I recently took part in a conversation that was to be relayed and recounted to friends and family in the days that followed while steam bellowed from my ears and froth dripped from my mouth. In short, I was angry. The comment that triggered my seething tirade?
“I hate people who do things just to build up their C.V.s.”
Well, it seems relatively innocuous but like everything in life, its true meaning is in the eye of the beholder. For me, a graduate student who has been applying for every job she can since 2012, it was just plain insulting. Almost everything I do now earns some space on an imaginary C.V. in my mind. This smarmy person wasn’t making a throw-away remark; she was insulting what has become my very way of being!
Some context; the comment was made by a medical student who went on to say that extra-curricular activities weren’t well-respected in medicine. It should be noted that this particular student was an undergraduate and as yet hadn’t faced, and perhaps never would face, the demoralising trauma of a long-term job hunt. Maybe she was right, maybe medicine is different but who is she to judge my ambition? Good for her if she doesn’t have to consciously build her C.V. Let’s face it though, that’s not the “case” the law, if the readers will pardon the pun. I have learned through bitter experience that you ignore C.V. building at your own cost. Most of us, as aspiring legal eagles are under immense pressure, not only to get really good grades but to cast ourselves in the role of Clarke Kent. “Yes, that’s me, refined professional by day, Superman in my spare time.”
I first came across this phenomenon in the second year of my Bachelor’s Degree when my classmates and I interviewed for various job placements. If we got an interview, our names were placed on lists in a corridor. Some peoples’ names were on every list, they had interviews with lots of employers. I had good grades but barely got an interview; I was only on one list. At the time, I decided that my grades simply must not have been good enough. It gave me a shock and I pressed on to get a First in my Degree- definite lemonade out of a definite lemon! However, I fear I erred in my interpretation of my lacklustre interview invites.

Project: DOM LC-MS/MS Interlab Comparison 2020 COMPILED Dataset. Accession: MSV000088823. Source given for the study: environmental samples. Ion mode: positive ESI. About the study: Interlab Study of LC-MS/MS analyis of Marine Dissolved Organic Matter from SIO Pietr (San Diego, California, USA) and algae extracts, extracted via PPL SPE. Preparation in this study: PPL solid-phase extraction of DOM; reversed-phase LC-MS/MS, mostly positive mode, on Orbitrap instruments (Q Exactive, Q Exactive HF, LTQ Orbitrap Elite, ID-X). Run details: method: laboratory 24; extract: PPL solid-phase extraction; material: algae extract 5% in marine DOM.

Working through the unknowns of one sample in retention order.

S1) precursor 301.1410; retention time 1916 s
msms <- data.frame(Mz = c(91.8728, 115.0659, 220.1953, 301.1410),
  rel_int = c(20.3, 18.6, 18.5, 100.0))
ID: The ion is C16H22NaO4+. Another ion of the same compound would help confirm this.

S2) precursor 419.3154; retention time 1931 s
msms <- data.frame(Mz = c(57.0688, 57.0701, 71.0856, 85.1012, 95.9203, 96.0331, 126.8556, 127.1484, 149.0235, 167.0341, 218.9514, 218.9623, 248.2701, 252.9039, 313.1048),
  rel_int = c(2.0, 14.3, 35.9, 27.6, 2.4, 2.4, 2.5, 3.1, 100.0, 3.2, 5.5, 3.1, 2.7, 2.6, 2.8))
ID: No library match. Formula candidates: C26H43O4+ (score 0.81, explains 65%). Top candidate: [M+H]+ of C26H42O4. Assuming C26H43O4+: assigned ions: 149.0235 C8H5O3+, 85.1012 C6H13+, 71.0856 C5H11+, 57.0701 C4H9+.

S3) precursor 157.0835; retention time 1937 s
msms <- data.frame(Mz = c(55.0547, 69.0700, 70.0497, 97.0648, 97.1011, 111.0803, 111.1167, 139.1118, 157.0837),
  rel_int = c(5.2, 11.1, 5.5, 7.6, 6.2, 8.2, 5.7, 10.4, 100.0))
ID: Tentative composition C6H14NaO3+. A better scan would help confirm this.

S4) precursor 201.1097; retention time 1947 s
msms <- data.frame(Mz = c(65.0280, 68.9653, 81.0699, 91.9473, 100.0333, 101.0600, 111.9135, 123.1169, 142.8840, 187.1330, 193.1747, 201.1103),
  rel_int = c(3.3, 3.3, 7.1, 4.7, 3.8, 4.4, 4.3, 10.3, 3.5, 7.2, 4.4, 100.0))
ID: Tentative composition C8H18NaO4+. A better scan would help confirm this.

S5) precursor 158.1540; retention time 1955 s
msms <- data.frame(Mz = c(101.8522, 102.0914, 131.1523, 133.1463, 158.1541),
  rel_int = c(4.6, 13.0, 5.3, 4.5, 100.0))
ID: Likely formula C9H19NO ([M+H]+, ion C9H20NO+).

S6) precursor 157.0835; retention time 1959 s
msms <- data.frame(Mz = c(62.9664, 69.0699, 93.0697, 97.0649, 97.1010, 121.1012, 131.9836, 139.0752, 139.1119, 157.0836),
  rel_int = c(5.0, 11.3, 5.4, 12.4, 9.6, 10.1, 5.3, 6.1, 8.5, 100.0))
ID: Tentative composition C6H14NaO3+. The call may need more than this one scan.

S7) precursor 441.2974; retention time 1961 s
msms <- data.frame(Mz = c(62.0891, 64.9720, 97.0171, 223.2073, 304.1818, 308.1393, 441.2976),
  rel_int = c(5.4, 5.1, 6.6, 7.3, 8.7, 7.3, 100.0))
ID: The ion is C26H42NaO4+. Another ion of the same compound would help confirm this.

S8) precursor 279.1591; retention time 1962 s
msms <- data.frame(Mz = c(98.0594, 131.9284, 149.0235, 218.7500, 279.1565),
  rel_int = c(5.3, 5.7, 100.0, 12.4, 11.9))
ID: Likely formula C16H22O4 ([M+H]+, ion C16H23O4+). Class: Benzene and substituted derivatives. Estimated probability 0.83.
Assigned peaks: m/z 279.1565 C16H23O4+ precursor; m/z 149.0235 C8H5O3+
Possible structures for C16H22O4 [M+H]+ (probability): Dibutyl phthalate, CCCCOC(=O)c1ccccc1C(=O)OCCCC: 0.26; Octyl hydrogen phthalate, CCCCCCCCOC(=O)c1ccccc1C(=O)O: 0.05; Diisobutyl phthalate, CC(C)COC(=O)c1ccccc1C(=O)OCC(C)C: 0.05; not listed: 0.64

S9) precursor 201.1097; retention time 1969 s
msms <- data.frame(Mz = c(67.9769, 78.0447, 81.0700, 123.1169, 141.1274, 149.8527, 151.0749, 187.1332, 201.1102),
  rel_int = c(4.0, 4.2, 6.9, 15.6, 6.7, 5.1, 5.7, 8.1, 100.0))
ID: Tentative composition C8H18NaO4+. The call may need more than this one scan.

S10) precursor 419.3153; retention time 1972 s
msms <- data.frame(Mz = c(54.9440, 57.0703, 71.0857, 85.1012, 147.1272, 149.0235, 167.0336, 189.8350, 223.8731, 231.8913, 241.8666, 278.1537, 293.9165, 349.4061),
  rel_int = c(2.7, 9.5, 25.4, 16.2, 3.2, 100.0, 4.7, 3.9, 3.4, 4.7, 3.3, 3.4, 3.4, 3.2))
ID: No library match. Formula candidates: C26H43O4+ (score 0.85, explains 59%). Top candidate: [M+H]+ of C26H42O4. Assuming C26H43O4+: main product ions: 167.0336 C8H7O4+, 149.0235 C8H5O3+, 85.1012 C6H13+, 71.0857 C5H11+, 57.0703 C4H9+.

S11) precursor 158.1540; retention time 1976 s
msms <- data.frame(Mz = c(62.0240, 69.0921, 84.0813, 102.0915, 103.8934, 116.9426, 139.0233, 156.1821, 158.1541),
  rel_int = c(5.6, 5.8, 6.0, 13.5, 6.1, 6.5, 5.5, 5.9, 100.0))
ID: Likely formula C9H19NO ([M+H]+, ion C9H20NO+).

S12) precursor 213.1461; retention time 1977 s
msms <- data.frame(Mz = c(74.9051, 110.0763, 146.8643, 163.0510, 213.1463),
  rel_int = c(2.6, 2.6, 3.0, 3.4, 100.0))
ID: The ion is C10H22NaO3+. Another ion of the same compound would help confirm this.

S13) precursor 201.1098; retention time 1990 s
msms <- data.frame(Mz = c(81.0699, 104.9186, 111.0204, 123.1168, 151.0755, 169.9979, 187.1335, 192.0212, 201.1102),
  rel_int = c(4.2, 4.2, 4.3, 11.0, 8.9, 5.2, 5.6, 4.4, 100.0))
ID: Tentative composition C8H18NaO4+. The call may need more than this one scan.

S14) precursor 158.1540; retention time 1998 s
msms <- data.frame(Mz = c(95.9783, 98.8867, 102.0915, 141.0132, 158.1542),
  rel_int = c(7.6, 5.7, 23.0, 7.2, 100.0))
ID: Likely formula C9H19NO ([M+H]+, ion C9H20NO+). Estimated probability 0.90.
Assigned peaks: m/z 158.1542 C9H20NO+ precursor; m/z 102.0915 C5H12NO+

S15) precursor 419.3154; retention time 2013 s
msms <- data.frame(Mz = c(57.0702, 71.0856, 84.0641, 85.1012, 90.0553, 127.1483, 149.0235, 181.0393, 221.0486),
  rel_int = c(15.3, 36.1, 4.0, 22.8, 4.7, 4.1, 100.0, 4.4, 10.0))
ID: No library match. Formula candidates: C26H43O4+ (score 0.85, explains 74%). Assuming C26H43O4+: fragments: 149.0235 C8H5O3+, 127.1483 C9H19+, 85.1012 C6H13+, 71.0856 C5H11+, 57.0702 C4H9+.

Looking back, it was the Law Society and debating people, the people who wrote for the college Paper, or ran for student elections who got all the good interviews. The picture became clearer after I graduated when again, it was these people whose C.V.s shone and these people who got the best jobs. I’ll admit my approach to University was somewhat naïve and one dimensional. I dutifully confined myself to the library on long Spring evenings never imagining that all that fuss and hot air over at the Student’s Union would help me get anywhere in life. My mother was the first of her generation to attend University and my father left school at fifteen. There was no one prudent enough in my household or circle of friends to whisper in my ear that running for Committee on the Law Society would be a good idea. Coupled with that, I had my head so deep in exams, I couldn’t see anything else. To me, the idea of politics and societies seemed about as bright and as useful as hanging my head out of the window of a moving car.
Now though, I finally get it and when it comes to the extra-curricular I’m all in! Those student Union advocates, the passionate debaters, the people who gave their time to build societies from the ground up were an army of Wonder Women and Supermen, honing skills that were essential in the real world of commerce and law- I was just too blind to see it. Landing your dream career in law is not just about good grades. It’s about becoming a dynamic and capable person. It’s about channelling your inner superhero every day and moving out of your comfort zone whether that be the library or the pub.
My advice to you then is to join the C.V. building brigade. Fun-run and with every fun-run, refine your online “brand” and cast yourself in the role of the health conscious amateur athlete. Get more connections on LinkedIn. Join every club or society and neatly assimilate them into the “Hobbies and Interests” section of your C.V.. Yes, this is a C.V. building exercise but the means becomes the end. A good C.V. will not only get you in the door, but will ensure that when step inside you have the skills and confidence to really work it. So the next time you meet someone who says “I hate people who do things just to build up their C.V.s.” get out your red cape and carry on regardless.
Claire Carroll is an Irish law graduate, holds a Masters in general law and is completing a Masters in Mental Health Law at Northumbria University. She aspires to the Bar of England and Wales and is currently a student member of the Inner Temple.